When the Supreme Court Locks Arms With Republicans

This term, the five Republican-appointed Supreme Court justices locked arms with their GOP counterparts in the White House and Congress against the unstinting forces of demographic change. In muscling through a series of 5–4 decisions on voting rights , redistricting , and President Trump’s travel ban over the unified objections of the Court’s Democratic-appointed justices, the Republican majorit

10h

The States That Exercise Least

The federal government recommends that every week we all do “muscle-strengthening” activities at least twice, along with 150 minutes of “moderate intensity” aerobic physical activity. However, only about 23 percent of U.S. adults actually manage to work out this much during their leisure hours, according to a new CDC report released Thursday. And, the CDC found, the percentage of people who get e

10h

The Delicate Art of Creating New Emoji

Emoji's consortium of gatekeepers serve as one example of how online communication might be supervised with rigor, generosity, and imagination.

10h

SpaceX Is About to Launch Its Final Block 4 Falcon

RIP to the moderately reusable Falcon 9.

10h

How the Startup Mentality Failed Kids in San Francisco

Huge contributions from tech titans, a STEM-packed curriculum, gadgets everywhere: Willie Brown Middle School was supposed to set the bar. Then it opened.

10h

Nærhedsfinansiering – et vindue for byttehandler?

Sundhedsvæsenet får halvanden mia. kr., hvis det kan reducere antallet af indlæggelser og indføre mere telemedicin. Det giver en ny og unik mulighed for at gentænke opgavefordelingen mellem kommuner og regioner, skriver professor i sundhedsøkonomi, Jakob Kjellberg fra VIVE.

11h

Siemens: Nyt kølemiddel gør store varmepumper klar til fjernvarmen

Ifølge nye beregninger fra Siemens vil varmepumper fra 20 MW og derover være en god forretning for knap halvdelen af danske fjernvarmeværker og kunne spare Danmark for udledning af 2,6 mio. ton CO2 årligt.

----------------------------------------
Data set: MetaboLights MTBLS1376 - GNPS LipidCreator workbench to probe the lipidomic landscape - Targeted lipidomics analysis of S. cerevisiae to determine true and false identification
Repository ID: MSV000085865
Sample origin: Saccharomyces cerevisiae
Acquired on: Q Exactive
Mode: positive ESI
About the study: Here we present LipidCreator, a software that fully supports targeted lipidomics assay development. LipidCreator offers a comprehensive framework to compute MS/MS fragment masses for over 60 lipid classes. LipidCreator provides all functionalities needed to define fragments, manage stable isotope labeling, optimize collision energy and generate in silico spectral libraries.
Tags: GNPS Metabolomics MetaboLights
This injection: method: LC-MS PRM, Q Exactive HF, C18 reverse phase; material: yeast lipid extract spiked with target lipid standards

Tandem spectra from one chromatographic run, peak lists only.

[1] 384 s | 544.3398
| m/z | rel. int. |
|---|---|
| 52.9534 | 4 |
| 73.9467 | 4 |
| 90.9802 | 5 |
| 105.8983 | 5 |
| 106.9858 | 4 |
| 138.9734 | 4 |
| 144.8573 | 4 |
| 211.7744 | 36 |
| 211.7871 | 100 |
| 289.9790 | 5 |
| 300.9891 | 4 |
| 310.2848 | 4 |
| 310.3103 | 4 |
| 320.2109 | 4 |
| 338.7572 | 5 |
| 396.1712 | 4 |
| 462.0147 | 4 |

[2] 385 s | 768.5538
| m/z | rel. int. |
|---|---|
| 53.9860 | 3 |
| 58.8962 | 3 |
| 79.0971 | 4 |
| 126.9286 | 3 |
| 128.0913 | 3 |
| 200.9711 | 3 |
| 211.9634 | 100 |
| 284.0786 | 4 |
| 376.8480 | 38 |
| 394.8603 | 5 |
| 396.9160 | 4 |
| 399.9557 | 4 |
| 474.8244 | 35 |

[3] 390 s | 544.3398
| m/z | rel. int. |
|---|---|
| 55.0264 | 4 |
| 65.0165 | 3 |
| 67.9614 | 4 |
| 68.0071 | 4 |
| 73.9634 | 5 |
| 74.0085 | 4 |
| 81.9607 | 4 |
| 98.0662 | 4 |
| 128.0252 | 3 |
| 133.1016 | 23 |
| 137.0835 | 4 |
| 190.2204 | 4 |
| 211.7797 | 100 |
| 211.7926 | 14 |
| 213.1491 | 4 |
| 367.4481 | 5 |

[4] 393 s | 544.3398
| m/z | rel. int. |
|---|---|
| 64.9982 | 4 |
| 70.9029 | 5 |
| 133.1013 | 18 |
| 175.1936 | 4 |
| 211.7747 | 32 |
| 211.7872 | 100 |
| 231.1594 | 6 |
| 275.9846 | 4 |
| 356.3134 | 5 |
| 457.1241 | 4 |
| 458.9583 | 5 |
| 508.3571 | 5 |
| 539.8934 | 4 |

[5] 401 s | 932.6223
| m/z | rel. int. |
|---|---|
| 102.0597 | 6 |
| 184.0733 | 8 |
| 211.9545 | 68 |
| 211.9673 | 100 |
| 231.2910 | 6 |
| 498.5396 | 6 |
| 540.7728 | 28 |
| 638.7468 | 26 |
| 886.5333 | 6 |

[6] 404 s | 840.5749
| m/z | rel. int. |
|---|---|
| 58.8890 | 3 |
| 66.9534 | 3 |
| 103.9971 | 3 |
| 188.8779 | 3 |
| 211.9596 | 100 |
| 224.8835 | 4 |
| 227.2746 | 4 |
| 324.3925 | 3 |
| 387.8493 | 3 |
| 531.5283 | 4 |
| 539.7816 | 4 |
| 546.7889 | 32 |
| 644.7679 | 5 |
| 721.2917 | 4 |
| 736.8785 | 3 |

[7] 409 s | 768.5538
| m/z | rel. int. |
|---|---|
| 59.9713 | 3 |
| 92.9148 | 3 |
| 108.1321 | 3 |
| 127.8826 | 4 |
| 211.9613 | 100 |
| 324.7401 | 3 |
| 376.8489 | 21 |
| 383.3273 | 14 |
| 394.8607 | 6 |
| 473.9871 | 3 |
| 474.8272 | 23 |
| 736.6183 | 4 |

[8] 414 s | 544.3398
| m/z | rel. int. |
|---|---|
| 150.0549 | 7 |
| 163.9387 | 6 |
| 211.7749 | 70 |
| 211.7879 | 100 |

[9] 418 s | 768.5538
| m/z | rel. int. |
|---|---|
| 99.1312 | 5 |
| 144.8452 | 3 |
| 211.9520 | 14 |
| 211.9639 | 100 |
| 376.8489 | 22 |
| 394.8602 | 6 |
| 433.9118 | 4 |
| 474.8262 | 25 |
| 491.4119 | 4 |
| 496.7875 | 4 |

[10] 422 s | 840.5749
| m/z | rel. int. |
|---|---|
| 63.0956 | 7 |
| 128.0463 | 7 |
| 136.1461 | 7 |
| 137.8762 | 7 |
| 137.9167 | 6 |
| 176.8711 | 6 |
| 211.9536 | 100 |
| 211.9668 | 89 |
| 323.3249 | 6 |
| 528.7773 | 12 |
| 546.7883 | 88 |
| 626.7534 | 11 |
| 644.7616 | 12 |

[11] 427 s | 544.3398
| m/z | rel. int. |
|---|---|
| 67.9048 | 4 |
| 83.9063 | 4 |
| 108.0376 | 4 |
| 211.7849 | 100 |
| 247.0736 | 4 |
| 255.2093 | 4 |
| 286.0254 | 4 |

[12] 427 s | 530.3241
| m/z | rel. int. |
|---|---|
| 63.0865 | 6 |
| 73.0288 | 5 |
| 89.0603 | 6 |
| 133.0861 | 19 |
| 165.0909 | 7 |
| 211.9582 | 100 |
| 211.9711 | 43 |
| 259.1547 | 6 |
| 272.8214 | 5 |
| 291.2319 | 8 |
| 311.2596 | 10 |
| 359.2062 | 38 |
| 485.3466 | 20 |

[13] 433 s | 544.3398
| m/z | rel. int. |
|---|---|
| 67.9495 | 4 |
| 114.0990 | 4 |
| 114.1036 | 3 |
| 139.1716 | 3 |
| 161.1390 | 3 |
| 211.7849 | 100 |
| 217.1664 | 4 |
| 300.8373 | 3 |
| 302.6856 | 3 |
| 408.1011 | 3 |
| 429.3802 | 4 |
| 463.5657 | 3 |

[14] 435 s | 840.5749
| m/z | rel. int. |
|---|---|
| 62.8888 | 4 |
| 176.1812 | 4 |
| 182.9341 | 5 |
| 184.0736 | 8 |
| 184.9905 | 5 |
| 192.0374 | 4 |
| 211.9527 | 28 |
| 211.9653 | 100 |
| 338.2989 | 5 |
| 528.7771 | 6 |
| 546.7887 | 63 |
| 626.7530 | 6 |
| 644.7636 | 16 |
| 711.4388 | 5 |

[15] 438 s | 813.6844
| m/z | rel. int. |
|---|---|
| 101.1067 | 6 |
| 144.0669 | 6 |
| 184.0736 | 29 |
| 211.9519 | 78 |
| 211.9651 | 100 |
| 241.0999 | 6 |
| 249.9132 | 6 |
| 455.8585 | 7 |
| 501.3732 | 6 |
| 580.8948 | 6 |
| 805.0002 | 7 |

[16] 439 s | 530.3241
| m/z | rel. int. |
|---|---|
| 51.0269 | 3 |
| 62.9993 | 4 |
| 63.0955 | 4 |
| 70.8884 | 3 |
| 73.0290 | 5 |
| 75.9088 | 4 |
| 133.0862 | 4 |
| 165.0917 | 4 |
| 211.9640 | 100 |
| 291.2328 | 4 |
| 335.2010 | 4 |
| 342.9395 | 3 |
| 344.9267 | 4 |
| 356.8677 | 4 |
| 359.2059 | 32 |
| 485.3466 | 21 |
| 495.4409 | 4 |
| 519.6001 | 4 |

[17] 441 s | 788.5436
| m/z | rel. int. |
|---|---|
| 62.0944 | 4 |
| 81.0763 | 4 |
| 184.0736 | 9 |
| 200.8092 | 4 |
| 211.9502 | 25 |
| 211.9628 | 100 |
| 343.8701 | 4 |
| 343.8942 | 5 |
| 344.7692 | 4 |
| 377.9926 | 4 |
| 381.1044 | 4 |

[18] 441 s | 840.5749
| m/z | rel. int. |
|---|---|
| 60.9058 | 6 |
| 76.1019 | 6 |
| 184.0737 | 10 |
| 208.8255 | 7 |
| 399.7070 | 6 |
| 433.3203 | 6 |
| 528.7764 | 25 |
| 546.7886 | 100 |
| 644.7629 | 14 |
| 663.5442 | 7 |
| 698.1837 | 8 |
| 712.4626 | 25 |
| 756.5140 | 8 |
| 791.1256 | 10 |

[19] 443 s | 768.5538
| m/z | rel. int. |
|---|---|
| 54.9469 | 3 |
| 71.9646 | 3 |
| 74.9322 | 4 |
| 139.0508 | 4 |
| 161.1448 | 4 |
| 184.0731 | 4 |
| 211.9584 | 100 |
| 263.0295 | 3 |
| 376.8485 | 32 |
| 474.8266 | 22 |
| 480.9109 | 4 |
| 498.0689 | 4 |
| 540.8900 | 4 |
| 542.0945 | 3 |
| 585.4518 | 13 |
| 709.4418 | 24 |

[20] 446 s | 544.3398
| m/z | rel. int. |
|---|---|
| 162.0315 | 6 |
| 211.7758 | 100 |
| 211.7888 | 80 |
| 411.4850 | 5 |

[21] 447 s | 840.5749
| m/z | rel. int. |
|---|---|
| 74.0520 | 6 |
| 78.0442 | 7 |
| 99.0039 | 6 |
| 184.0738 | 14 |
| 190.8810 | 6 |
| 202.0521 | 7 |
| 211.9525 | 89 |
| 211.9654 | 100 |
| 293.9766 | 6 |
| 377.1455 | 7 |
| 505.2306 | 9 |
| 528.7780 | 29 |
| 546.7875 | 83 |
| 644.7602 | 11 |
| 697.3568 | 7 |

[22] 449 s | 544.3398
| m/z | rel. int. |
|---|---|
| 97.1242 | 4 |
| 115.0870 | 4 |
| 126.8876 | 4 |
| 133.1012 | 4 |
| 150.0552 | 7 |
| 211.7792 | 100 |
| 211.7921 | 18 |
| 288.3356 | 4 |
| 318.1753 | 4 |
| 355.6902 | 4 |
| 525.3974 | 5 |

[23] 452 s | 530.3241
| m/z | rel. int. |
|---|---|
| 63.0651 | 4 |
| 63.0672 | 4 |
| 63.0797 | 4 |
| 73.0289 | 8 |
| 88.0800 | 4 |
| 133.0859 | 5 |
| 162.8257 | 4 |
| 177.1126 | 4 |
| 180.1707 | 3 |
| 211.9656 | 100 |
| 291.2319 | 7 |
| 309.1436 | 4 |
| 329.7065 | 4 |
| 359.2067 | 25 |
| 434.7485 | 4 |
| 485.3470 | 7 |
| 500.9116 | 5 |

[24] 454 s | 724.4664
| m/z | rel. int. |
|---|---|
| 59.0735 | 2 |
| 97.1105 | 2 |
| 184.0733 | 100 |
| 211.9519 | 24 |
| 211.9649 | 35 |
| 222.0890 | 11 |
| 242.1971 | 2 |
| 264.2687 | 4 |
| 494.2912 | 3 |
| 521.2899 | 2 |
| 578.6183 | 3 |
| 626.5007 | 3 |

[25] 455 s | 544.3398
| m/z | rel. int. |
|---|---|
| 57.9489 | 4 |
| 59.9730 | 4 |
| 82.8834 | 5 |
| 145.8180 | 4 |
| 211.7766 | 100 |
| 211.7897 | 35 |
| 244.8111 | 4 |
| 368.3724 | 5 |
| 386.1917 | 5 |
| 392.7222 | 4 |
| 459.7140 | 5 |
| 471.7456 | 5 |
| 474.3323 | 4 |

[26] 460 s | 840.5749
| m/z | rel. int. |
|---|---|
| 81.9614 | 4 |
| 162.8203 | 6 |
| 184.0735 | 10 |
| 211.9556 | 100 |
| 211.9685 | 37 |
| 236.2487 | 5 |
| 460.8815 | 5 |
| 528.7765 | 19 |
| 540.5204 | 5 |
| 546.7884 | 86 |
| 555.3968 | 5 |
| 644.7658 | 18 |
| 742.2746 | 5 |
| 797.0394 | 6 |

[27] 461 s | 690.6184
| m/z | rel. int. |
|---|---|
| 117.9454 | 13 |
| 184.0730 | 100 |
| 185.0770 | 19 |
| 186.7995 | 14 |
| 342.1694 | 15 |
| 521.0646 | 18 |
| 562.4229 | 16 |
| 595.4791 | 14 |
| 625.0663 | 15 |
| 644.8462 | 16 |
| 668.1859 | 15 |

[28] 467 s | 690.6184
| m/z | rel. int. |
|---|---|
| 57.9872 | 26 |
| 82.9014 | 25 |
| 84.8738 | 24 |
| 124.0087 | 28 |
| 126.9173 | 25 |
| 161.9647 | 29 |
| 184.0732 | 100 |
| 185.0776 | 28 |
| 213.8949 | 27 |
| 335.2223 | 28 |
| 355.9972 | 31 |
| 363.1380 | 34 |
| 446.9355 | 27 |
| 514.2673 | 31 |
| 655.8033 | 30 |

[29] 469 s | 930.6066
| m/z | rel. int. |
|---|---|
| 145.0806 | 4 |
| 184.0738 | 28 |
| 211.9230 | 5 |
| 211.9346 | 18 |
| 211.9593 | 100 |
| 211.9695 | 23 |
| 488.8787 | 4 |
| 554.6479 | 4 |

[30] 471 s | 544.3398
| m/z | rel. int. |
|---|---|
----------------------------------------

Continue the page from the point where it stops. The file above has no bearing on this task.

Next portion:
11h

Nestlé Offered Permit To Continue Taking Water From California Stream

The company's U.S. bottled water unit had been found to be operating under a long-expired permit, taking tens of millions of gallons a year from a watershed in the San Bernardino National Forest. (Image credit: Damian Dovarganes/AP)

11h

Oxide sintering by air pressure control

Professor Hiromi Nakano of the Toyohashi University of Technology has collaborated with a company to develop a small, lightweight air-pressure control atmosphere furnace that can rapidly and uniformly synthesize periodical structures of Li2O-Nb2O5-TiO2 (LNT) solid solution materials at 3x ordinary pressure. The underlying mechanism was discovered using detailed composition/structure analysis. As t

11h

Solar activities can affect the East Asian winter monsoon at the multidecadal time scale

Solar irradiation provides light, heat and energy for driving atmospheric motion on Earth, and is directly affected by solar activities. The Fifth Assessment Report of the Intergovernmental Panel on Climate Change (IPCC) indicated that solar activities have significant effects on the climate system, but large uncertainties also exist. The related mechanisms, especially how solar activities affect